These API functions allow you to instantiate and manipulate
Affine transforms. An Affine transformation is a geometrical
transformation which is known to preserve the parallelism of
lines but not lengths and angles.
Figure 1. Affine transforms
Affine transforms are usually represented using Homogeneous
coordinates: given a point (x,y) in the traditional plane, its
canonical Homogenous coordinate is (x,y,1).
The Affine transforms are represented in Homogeneous coordinates
because the transformation of point A by any Affine transformation
can be expressed by the multiplication of a 3x3 Matrix and a 3x1
The above property is not trivial. For example, a translation in
normal cartesian space results in the addition of a Point vector
to the Point vector to transform while in Homogeneous space, the
same translation transformation results in a matrix/vector
multiplication. To convince you that I am telling you the truth,
the diagram below summarizes the different kinds of Affine matrixes
used and shows the scaling of point (x,y) by multiplication with a
scaling matrix in homogeneous space.
Figure 2. Affine transform Matrixes in Homogenous space
To compose two Affine transforms, all you need to do is to multiply
their matrices to get the matrix representing the resulting
Affine transform. Given Affines A and B represented the matrices
MA and MB, the Affine C = AoB is represented by the matrix MC = MA x MB.
Hopefully, all the above gory details (which are unfortunatly necessary
to understand the API) are more or less hidden by the API.
LibArt thus represents an Affine transform by an array of six doubles:
All non-degenerate affine transforms are invertible. If the original
affine is degenerate or nearly so, expect numerical instability and
very likely core dumps on Alpha and other fp-picky architectures.
Otherwise, dst multiplied with src, or src multiplied with dst
will be (to within roundoff error) the identity affine.
Where the resulting affine is stored.
The original affine transformation.
void art_affine_flip (double dst_affine,
const double src_affine,
Flips the affine transform. FALSE for both horiz and vert implements
a simple copy operation. TRUE for both horiz and vert is a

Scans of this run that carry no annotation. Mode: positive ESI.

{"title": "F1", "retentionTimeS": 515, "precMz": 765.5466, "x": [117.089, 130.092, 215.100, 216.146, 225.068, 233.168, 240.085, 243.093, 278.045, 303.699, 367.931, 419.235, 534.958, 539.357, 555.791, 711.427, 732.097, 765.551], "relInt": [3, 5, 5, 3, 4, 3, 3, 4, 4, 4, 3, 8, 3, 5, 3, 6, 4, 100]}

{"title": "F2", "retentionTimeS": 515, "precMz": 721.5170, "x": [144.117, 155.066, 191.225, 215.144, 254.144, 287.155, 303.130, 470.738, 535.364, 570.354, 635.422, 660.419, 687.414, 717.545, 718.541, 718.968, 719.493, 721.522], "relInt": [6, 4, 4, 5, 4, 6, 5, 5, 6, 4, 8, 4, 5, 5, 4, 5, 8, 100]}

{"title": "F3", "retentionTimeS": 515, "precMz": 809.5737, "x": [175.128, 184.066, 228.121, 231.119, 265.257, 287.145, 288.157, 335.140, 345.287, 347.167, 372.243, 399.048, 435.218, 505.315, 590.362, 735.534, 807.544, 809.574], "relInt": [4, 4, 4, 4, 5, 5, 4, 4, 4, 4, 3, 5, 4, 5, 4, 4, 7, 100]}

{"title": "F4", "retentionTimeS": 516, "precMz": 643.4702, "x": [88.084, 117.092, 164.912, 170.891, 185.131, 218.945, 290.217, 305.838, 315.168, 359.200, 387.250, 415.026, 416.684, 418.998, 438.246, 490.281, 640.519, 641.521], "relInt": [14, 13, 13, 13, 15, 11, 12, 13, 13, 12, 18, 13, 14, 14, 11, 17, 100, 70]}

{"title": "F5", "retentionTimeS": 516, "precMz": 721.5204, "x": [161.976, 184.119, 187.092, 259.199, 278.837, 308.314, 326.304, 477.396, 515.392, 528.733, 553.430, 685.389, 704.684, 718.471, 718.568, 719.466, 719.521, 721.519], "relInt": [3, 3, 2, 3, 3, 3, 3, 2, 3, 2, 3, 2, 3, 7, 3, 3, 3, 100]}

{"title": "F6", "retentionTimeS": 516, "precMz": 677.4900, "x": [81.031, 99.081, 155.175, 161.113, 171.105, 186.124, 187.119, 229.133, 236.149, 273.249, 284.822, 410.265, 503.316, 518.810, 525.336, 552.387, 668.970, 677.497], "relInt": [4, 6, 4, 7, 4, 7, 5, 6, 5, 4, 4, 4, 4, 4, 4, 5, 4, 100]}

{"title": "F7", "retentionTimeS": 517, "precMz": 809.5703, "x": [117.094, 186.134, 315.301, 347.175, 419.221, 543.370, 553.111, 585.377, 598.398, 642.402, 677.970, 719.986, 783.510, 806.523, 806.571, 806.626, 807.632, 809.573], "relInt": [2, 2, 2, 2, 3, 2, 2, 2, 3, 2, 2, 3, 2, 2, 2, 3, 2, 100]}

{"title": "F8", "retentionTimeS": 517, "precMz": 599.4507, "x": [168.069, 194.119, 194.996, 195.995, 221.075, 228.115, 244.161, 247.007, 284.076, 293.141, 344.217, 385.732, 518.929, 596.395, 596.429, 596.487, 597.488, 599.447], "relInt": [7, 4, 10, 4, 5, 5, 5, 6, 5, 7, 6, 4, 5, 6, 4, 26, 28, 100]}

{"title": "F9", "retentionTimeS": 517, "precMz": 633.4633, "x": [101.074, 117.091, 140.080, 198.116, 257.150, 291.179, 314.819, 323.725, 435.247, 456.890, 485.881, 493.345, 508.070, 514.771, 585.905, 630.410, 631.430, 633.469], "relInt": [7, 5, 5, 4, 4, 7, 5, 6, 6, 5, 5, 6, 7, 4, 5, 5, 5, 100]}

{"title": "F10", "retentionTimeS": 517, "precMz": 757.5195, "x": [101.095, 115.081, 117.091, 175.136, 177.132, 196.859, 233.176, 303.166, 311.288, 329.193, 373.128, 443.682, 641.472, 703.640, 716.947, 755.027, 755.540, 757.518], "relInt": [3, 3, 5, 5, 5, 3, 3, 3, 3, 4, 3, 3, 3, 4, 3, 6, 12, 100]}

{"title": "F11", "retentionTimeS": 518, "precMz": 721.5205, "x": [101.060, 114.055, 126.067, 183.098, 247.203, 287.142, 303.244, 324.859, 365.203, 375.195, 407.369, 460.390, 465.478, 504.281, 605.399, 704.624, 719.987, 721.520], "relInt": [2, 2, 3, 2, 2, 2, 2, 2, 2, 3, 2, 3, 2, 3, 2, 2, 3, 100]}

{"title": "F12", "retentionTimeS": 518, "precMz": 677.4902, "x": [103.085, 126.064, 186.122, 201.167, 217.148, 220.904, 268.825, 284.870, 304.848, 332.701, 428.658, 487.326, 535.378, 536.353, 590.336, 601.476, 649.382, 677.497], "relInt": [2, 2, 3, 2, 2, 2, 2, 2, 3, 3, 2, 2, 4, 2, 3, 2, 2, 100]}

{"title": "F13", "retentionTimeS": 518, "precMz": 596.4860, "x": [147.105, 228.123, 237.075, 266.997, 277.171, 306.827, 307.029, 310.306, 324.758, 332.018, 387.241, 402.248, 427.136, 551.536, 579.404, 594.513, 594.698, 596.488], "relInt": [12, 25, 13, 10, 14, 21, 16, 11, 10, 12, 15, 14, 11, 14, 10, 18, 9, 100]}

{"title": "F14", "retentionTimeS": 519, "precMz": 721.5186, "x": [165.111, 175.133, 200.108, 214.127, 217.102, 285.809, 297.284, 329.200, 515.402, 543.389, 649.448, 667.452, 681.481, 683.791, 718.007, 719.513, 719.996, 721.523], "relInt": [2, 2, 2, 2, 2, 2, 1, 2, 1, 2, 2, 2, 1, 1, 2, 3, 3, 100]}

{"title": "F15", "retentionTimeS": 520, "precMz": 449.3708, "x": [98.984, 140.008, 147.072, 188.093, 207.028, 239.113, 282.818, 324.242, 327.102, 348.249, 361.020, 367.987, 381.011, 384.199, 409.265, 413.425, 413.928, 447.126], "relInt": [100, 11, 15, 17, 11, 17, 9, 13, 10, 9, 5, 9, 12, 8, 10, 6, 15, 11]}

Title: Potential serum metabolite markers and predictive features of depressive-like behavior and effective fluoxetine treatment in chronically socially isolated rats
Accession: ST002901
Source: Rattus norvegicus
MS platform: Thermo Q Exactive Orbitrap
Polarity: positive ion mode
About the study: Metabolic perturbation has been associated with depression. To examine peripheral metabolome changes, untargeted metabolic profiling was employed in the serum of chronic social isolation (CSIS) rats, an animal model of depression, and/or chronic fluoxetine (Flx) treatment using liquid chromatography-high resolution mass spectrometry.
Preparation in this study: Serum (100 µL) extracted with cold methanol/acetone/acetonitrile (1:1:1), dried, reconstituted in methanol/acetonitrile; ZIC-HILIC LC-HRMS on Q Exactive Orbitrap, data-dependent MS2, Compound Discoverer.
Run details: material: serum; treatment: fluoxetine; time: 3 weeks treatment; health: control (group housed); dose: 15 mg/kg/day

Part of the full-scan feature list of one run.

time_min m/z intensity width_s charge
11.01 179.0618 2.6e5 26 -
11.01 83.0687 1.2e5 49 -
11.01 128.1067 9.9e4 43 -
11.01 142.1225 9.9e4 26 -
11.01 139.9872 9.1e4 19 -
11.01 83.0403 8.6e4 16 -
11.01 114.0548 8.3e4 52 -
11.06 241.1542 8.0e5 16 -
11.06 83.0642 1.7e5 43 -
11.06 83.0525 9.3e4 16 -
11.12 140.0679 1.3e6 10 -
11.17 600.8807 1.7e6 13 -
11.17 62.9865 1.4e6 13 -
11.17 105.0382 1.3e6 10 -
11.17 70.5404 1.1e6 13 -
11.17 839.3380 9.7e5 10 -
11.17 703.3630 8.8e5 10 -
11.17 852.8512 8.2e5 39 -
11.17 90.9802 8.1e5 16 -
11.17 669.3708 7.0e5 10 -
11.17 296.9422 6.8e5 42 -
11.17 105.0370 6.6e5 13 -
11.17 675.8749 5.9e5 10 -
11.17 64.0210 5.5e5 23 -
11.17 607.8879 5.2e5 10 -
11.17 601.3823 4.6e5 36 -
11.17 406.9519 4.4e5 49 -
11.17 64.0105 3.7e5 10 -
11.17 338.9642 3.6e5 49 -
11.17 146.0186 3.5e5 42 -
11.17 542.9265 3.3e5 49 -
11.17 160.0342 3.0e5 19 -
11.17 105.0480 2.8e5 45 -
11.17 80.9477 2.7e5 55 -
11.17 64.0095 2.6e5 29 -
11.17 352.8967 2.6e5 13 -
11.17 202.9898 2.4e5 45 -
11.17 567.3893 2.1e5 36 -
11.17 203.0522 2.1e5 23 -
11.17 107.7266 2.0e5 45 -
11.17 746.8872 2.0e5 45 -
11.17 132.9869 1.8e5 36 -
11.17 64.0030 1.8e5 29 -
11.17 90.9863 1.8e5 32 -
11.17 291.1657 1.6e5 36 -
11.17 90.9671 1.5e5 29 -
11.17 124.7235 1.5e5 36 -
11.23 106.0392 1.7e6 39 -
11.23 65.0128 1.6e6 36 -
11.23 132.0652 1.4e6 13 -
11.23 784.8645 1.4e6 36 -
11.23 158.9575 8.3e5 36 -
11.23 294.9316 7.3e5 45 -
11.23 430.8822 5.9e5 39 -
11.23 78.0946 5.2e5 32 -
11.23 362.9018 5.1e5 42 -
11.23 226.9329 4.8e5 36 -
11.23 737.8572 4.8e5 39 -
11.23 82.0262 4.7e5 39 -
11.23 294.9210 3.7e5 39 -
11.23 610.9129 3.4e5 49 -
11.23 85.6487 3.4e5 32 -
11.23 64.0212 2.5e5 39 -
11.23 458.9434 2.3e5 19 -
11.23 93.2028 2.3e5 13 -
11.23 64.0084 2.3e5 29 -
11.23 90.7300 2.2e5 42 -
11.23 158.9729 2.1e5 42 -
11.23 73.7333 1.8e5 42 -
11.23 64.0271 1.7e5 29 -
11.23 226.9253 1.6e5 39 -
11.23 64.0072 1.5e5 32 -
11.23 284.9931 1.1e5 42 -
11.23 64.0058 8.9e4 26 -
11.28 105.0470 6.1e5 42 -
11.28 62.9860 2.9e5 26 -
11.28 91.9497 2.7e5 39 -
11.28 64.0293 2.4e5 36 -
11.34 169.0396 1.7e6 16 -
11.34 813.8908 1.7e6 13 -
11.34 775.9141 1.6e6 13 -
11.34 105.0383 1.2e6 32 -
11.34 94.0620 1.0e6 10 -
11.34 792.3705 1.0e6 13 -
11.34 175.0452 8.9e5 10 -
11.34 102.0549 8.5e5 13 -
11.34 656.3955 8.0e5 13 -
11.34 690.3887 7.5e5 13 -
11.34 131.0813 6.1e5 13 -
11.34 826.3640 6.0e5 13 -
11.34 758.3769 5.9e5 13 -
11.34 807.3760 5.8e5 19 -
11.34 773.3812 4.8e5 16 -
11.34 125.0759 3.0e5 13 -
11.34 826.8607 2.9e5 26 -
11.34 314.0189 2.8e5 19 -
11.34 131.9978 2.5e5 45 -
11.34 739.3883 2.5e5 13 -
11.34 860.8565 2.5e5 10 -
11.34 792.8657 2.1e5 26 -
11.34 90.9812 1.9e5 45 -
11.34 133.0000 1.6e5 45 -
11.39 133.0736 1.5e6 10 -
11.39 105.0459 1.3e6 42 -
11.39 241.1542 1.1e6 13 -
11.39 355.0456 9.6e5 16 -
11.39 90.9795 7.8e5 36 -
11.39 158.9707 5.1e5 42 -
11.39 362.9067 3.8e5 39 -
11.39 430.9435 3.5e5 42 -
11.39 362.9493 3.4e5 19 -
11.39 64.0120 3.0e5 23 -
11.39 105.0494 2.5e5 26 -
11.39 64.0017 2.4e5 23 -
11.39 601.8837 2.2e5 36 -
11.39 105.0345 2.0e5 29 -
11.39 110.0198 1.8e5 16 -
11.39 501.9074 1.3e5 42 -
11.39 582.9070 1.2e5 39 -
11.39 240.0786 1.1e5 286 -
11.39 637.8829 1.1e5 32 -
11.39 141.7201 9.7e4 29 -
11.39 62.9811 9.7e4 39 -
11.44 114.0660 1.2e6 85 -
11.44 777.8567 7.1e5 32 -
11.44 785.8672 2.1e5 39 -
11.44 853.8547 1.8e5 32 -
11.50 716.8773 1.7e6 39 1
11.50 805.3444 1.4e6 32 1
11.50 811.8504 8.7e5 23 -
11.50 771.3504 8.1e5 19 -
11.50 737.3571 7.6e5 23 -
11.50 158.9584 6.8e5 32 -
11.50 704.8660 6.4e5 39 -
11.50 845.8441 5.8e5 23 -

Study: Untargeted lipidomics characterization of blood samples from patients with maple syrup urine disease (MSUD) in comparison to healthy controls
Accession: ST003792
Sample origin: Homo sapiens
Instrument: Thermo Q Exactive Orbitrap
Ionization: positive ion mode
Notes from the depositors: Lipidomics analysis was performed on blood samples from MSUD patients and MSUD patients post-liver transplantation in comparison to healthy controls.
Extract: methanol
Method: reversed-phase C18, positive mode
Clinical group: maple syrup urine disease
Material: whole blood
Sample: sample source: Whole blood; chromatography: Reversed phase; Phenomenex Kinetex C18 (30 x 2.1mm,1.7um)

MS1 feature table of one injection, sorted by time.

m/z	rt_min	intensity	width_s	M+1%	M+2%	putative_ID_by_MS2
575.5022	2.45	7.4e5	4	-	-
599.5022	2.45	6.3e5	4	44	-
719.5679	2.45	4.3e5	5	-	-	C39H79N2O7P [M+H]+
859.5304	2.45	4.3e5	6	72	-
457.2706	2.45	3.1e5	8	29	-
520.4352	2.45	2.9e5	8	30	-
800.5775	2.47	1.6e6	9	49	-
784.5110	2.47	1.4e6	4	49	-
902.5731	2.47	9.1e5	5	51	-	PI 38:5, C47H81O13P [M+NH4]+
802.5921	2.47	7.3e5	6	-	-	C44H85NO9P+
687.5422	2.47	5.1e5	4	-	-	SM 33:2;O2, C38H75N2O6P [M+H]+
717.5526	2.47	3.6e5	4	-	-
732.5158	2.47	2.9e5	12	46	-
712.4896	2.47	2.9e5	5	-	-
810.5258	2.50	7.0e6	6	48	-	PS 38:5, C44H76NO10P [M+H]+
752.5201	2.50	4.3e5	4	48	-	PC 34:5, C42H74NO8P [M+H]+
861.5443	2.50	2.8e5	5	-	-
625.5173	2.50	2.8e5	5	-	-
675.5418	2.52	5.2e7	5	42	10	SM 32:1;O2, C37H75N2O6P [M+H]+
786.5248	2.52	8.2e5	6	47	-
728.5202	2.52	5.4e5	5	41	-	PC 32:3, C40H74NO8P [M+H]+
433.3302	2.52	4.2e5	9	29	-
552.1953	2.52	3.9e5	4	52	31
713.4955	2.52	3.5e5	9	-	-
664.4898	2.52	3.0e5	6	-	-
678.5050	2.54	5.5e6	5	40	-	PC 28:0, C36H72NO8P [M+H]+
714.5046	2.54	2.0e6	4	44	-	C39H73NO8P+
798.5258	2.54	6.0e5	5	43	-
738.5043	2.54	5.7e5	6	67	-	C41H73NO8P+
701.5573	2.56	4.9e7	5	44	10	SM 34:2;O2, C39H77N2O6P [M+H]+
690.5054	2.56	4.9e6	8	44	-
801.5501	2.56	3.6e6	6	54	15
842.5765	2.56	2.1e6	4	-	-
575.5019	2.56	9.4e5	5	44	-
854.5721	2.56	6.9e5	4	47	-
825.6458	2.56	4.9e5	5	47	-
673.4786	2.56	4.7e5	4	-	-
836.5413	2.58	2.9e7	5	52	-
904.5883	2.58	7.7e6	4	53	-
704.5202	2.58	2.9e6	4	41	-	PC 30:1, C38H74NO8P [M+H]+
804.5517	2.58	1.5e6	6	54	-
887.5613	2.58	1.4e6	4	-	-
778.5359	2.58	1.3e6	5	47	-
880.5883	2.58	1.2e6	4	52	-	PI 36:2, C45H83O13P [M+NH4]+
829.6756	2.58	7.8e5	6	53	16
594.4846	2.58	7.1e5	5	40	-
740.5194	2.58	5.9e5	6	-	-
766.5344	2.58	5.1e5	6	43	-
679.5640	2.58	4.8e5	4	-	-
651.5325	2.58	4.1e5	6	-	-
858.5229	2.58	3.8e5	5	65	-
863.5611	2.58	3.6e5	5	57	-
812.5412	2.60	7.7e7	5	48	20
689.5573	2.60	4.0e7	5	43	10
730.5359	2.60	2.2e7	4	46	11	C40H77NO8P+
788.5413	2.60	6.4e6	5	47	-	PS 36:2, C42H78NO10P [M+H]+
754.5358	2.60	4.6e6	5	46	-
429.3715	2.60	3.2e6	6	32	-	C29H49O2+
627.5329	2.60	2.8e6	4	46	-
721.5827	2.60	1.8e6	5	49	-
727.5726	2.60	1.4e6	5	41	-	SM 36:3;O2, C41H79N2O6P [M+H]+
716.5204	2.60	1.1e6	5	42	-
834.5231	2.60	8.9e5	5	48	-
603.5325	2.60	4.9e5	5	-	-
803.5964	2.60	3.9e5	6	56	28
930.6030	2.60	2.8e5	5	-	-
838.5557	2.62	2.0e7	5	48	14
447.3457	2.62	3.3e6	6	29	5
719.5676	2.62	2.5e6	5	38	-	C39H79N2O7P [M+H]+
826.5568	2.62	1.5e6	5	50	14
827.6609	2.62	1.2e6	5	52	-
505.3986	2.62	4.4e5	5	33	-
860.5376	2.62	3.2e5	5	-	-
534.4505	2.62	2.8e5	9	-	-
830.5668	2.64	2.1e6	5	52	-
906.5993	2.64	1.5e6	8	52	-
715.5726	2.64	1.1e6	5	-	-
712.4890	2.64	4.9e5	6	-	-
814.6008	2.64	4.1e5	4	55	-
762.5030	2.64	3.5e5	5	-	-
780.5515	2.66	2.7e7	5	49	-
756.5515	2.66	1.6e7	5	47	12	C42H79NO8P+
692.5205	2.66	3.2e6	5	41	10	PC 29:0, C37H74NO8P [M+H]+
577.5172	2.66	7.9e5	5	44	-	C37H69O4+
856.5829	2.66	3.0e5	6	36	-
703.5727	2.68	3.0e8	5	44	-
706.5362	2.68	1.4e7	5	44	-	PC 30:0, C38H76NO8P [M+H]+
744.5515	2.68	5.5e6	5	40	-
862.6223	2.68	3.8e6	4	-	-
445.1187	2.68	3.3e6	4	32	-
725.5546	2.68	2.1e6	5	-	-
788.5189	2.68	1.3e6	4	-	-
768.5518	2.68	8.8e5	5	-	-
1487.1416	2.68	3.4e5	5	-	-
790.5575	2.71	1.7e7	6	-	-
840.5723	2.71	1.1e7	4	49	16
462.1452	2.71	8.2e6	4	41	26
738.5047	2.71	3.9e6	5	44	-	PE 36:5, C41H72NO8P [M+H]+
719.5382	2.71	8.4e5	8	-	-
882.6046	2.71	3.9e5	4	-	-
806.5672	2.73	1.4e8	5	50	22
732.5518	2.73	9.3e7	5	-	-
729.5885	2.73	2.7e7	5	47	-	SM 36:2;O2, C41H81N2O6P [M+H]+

180 degree rotation. It is ok for src_affine and dst_affine to
be equal pointers.
Converts an affine transform into a bit of PostScript code that
implements the transform. Special cases of scaling, rotation, and
translation are detected, and the corresponding PostScript
operators used (this greatly aids understanding the output
generated). The identity transform is mapped to the null string.
Multiplies two affine transforms together, i.e. the resulting dst
is equivalent to doing first src1 then src2. Note that the
PostScript concat operator multiplies on the left, i.e. "M concat"
is equivalent to "CTM = multiply (M, CTM)";
It is safe to call this function with dst equal to src1 or src2.
Sets up a rotation matrix. In the standard libart coordinate
system, in which increasing y moves downward, this is a
counterclockwise rotation. In the standard PostScript coordinate
system, which is reversed in the y direction, it is a clockwise
Finds the expansion factor, i.e. the square root of the factor
by which the affine transform affects area. In an affine transform
composed of scaling, rotation, shearing, and translation, returns
the amount of scaling.
The affine transformation.
the expansion factor.
int art_affine_rectilinear (const double src);
Determines whether src is rectilinear, i.e. grid-aligned
rectangles are transformed to other grid-aligned rectangles. The
implementation has epsilon-tolerance for roundoff errors.
The original affine transformation.
TRUE if src is rectilinear.
int art_affine_equal (double matrix1,
Determines whether matrix1 and matrix2 are equal, with
epsilon-tolerance for roundoff errors.